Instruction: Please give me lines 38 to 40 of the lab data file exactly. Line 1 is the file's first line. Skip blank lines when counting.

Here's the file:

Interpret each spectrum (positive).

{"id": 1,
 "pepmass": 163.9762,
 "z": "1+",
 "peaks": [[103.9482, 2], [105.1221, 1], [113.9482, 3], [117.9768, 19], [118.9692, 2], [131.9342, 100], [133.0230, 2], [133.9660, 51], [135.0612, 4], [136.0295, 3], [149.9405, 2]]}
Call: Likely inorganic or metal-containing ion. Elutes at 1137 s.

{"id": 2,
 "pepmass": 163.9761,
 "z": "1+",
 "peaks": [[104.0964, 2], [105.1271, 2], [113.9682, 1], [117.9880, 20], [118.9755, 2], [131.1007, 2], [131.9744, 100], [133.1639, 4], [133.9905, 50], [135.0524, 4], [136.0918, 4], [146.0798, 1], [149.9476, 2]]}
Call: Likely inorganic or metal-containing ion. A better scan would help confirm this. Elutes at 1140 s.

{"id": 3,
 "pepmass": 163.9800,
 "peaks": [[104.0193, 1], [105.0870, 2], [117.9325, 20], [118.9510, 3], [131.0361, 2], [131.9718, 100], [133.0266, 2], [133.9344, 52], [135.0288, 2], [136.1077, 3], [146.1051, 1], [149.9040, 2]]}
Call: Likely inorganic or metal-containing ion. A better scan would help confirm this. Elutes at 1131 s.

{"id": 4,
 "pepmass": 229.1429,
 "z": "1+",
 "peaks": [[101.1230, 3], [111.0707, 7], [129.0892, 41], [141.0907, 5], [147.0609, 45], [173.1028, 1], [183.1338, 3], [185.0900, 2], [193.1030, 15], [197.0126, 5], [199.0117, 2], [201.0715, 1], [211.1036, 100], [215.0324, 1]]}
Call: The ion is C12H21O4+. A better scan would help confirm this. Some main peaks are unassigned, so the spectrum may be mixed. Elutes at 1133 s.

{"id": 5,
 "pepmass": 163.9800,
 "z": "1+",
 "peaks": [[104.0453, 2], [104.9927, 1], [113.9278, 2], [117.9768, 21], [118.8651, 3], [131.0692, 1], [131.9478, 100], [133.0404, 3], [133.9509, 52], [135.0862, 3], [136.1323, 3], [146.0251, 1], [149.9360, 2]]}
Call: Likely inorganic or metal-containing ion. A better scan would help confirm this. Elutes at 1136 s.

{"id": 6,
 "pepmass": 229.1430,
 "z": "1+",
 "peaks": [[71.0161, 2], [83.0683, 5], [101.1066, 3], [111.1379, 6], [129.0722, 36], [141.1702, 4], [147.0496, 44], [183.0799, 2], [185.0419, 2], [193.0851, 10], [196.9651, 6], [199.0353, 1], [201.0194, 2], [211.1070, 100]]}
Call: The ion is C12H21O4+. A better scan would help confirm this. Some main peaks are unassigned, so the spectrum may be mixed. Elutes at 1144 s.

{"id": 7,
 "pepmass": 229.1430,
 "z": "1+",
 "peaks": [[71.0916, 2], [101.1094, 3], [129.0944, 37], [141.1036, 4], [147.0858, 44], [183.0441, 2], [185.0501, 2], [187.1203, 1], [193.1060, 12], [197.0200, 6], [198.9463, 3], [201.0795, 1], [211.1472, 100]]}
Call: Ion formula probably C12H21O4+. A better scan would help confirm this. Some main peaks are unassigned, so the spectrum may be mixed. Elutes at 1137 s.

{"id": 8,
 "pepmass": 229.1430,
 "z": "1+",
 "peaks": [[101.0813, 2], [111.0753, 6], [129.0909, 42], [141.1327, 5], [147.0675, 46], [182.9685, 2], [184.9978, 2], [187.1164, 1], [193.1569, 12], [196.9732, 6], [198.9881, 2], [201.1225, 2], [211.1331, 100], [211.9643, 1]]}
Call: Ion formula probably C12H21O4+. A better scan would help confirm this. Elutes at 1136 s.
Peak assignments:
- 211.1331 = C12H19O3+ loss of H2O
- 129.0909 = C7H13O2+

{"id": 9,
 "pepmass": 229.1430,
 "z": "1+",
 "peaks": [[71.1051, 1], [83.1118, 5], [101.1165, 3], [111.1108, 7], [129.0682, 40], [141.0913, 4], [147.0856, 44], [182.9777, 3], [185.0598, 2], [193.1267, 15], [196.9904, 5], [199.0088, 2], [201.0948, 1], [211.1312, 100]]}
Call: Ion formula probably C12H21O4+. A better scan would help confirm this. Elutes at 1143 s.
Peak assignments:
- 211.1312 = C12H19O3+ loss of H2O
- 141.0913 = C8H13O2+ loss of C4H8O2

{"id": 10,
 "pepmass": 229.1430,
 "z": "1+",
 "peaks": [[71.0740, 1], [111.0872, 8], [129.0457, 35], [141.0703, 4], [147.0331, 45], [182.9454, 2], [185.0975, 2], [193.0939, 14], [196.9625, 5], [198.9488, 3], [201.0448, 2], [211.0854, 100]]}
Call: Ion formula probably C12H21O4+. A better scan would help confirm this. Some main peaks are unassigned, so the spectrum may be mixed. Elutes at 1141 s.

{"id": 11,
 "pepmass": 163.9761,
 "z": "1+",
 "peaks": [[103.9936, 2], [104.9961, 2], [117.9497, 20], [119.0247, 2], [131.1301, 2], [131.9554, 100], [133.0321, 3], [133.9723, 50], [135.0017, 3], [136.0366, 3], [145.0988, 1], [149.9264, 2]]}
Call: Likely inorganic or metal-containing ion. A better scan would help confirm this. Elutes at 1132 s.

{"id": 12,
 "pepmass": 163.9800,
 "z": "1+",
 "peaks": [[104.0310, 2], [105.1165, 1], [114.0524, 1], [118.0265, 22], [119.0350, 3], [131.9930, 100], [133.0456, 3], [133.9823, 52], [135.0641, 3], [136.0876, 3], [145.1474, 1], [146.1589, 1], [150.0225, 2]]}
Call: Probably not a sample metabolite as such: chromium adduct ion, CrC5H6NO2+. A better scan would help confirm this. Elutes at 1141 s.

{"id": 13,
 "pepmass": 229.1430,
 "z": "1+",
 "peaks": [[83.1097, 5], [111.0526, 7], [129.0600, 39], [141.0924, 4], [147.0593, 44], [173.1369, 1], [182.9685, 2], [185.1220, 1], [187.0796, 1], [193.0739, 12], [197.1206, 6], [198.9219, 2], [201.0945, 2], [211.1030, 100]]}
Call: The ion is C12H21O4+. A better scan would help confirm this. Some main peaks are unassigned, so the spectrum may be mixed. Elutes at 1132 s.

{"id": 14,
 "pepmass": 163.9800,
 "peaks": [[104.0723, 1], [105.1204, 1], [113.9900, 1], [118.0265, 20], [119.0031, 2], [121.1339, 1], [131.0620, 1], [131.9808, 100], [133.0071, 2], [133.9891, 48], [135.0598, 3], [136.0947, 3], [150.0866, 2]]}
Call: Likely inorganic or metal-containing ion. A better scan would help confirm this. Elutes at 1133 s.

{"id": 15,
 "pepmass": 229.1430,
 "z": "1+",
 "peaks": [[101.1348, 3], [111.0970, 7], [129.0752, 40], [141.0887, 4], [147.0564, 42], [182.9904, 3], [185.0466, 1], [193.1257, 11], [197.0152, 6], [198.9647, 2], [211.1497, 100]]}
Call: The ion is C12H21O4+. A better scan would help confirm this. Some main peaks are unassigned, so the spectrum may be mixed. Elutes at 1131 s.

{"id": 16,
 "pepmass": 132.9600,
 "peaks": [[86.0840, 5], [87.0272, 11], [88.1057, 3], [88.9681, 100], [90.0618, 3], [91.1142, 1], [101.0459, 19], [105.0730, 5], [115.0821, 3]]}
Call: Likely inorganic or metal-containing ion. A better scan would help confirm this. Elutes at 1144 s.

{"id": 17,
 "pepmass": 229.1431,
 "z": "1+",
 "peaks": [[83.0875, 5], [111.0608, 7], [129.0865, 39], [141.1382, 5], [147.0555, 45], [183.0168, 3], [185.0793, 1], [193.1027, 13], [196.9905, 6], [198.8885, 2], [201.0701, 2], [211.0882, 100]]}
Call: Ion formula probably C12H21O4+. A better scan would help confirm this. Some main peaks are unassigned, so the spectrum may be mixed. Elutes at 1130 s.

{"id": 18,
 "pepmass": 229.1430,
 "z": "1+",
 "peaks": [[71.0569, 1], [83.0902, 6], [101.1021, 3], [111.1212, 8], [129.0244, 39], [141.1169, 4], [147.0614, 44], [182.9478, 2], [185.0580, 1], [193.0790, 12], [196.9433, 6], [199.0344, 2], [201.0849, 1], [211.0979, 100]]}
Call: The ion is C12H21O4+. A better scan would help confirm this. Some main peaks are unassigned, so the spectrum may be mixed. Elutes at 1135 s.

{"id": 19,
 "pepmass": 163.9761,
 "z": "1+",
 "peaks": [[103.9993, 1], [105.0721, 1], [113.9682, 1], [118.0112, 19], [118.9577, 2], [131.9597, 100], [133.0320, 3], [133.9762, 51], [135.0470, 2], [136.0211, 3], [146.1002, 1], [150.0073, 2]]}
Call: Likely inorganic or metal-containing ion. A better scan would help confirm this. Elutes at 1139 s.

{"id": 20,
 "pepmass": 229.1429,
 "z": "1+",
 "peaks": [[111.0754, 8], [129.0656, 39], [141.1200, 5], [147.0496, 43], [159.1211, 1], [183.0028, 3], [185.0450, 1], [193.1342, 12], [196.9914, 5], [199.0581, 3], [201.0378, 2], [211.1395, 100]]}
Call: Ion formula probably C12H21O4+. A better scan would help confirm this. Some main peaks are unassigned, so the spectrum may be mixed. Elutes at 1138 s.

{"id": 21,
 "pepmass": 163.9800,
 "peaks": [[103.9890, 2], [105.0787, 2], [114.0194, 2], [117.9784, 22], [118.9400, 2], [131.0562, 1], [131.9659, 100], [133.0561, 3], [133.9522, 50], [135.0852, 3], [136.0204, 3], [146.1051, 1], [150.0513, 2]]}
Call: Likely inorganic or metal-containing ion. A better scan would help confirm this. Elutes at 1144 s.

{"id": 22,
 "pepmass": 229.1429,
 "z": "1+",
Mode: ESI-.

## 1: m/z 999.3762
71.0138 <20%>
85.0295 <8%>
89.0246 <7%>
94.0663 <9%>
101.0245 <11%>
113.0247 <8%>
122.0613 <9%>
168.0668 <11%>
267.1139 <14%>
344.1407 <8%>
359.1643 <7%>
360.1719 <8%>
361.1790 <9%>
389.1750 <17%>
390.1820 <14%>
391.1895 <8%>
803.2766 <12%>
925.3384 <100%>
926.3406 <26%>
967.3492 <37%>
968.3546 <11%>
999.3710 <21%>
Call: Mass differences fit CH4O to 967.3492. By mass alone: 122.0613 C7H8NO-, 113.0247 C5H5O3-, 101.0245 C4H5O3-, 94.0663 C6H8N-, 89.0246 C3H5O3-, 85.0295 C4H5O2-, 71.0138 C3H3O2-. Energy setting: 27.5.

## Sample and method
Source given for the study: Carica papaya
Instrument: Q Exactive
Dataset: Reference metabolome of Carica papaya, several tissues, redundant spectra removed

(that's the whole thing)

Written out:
 "z": "1+",
 "peaks": [[101.0813, 2], [111.0753, 6], [129.0909, 42], [141.1327, 5], [147.0675, 46], [182.9685, 2], [184.9978, 2], [187.1164, 1], [193.1569, 12], [196.9732, 6], [198.9881, 2], [201.1225, 2], [211.1331, 100], [211.9643, 1]]}
Call: Ion formula probably C12H21O4+. A better scan would help confirm this. Elutes at 1136 s.